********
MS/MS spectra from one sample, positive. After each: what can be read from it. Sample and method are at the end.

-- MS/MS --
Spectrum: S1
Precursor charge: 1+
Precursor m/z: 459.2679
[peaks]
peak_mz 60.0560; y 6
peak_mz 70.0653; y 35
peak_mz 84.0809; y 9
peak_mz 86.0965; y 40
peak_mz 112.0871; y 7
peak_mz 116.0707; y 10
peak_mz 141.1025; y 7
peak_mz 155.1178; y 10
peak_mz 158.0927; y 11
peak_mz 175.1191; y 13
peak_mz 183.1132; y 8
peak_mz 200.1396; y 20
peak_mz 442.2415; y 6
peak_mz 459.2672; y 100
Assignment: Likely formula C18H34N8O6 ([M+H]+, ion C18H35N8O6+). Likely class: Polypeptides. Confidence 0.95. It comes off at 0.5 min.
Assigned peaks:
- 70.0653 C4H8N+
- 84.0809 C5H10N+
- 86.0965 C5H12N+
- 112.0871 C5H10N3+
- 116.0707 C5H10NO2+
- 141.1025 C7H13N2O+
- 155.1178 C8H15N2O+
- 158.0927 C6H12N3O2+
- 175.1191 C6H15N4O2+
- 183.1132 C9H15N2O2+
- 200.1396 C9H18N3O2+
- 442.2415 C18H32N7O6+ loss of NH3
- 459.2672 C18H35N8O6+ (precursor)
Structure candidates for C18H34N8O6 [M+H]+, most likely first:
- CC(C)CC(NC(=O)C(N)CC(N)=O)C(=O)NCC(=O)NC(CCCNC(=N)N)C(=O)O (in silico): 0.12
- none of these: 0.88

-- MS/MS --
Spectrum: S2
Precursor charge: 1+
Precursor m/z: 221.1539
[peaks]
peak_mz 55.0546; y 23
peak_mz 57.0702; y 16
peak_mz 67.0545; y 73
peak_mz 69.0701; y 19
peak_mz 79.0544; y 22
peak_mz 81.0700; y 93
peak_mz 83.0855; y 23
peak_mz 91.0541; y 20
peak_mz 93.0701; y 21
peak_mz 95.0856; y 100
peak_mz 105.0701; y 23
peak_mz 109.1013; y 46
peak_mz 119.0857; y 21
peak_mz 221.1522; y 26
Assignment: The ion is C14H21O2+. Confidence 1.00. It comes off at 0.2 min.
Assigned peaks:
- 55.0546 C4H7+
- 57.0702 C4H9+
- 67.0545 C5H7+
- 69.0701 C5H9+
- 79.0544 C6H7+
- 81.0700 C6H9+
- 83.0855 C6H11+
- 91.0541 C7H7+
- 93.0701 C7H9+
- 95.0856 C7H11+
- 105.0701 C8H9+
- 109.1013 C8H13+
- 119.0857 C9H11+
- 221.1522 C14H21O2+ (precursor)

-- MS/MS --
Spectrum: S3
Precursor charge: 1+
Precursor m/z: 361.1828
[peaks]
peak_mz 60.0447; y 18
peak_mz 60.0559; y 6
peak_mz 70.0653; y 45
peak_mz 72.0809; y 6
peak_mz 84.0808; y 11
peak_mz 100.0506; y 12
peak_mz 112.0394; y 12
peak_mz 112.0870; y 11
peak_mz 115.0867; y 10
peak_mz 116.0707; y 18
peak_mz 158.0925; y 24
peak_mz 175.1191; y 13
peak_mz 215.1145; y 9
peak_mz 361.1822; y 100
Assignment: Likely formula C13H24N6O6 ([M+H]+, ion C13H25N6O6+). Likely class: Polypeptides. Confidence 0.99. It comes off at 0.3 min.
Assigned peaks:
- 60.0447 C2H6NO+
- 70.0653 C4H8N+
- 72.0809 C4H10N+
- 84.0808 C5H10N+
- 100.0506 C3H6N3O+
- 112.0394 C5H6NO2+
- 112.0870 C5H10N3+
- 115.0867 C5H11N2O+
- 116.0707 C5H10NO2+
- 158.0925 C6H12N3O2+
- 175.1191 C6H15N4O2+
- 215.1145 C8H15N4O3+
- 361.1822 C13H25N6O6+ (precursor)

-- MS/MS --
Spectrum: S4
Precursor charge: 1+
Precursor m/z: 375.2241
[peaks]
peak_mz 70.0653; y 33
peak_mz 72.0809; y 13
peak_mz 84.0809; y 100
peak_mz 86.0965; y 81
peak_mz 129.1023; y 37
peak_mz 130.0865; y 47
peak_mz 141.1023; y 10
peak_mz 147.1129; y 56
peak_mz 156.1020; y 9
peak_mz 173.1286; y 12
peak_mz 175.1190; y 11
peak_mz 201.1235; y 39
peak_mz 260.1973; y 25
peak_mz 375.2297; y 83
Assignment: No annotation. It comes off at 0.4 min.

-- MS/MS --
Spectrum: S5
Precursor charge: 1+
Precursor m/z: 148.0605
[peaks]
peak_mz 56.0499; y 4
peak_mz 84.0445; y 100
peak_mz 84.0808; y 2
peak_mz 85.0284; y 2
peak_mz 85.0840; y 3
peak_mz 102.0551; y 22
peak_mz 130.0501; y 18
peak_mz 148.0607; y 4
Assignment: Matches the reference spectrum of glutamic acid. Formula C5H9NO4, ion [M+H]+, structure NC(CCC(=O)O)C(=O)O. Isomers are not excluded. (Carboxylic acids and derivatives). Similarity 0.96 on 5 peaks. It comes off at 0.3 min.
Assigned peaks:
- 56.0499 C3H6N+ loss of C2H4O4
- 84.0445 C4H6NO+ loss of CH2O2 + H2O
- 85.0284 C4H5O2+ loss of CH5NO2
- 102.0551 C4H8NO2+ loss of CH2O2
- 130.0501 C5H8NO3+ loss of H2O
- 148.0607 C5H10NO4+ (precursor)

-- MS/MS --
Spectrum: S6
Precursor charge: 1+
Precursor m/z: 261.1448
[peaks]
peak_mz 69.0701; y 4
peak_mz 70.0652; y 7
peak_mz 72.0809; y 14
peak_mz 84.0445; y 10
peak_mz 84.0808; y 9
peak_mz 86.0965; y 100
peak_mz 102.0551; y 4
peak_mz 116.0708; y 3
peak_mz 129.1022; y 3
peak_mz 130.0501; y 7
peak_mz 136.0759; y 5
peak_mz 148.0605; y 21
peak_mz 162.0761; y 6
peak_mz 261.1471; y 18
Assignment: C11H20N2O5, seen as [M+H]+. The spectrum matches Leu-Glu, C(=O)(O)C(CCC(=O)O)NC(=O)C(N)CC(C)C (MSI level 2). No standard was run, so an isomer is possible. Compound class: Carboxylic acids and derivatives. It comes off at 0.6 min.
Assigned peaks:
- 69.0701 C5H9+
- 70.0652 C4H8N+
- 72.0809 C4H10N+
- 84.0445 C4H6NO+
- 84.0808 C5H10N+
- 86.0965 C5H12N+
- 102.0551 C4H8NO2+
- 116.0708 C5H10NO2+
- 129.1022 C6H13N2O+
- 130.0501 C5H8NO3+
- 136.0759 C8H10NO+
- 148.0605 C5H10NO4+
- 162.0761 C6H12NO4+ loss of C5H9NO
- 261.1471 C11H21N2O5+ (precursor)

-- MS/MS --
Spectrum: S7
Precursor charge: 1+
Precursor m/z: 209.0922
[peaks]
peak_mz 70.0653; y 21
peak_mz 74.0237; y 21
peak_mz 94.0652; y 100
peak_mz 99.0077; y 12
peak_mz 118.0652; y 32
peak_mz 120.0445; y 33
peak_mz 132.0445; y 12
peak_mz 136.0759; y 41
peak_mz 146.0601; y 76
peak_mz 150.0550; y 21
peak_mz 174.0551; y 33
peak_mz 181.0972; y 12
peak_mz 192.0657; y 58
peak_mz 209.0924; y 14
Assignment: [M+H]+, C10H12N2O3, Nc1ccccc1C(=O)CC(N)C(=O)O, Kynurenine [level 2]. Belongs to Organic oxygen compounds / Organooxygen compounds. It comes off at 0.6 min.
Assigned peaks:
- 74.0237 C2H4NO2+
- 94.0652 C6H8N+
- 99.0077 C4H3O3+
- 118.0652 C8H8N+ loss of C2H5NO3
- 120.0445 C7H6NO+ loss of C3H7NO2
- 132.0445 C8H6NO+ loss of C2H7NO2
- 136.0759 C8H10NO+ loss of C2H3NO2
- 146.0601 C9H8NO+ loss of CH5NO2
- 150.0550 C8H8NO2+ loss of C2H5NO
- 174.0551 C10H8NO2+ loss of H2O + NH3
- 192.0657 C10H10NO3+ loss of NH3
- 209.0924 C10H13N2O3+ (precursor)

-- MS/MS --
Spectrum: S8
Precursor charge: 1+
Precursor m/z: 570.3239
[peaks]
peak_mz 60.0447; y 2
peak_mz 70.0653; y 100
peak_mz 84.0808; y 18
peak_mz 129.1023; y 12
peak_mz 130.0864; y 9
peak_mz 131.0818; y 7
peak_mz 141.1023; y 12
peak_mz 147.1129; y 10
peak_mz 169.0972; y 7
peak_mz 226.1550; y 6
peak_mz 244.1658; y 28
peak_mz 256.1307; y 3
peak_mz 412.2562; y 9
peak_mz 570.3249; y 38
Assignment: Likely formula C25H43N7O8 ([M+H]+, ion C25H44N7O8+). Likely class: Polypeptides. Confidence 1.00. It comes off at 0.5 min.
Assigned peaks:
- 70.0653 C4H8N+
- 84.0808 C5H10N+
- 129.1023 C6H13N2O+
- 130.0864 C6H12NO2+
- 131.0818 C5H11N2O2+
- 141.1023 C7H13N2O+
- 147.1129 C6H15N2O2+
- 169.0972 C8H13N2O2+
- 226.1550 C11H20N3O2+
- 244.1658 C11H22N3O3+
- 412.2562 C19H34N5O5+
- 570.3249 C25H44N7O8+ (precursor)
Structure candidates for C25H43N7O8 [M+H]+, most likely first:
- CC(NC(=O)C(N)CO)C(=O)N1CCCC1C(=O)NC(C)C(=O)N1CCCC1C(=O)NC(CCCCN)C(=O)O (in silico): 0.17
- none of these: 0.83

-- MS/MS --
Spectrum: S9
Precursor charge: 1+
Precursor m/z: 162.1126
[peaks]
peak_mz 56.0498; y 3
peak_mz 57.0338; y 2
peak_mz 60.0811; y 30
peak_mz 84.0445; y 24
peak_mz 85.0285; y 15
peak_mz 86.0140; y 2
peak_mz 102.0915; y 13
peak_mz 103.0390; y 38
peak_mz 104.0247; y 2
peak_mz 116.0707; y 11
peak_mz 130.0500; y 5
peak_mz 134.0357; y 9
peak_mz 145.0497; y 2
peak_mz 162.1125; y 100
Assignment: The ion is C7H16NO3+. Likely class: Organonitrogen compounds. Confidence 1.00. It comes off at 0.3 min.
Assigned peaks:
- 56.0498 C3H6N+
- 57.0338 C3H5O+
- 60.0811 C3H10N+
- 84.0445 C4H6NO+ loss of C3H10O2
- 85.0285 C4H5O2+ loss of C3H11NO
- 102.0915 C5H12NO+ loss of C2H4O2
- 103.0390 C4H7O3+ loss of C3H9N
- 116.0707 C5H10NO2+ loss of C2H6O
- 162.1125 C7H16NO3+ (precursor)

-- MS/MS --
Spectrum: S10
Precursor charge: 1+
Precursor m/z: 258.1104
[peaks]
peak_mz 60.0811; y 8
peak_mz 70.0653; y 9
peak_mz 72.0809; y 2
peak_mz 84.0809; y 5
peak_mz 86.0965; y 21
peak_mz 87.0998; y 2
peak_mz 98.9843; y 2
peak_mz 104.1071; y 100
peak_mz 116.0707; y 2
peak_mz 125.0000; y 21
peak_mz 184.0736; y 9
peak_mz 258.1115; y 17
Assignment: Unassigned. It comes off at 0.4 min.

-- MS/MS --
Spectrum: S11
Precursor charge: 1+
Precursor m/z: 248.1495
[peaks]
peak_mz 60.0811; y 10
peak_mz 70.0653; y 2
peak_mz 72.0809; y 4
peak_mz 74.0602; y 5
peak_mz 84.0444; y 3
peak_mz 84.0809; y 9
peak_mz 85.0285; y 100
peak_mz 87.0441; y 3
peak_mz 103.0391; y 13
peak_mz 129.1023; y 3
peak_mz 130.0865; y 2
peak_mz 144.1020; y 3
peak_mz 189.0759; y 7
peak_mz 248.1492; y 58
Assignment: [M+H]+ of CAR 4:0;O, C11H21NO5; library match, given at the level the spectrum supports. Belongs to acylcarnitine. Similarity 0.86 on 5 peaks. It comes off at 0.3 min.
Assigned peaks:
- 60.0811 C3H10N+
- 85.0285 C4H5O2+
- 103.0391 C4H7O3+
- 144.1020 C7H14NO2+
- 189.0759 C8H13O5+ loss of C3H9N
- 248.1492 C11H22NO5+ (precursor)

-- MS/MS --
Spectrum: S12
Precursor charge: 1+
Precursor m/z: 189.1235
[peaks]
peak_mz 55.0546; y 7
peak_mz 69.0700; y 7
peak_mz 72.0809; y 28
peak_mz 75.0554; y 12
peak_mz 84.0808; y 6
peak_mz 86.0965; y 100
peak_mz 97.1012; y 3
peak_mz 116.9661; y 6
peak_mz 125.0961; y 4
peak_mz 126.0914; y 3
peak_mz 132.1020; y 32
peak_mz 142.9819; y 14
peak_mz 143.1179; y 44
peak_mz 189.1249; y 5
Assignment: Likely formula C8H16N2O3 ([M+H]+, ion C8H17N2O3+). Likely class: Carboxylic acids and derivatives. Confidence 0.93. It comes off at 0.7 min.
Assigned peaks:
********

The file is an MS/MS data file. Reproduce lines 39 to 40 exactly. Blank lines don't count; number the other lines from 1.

-- MS/MS --
Spectrum: S2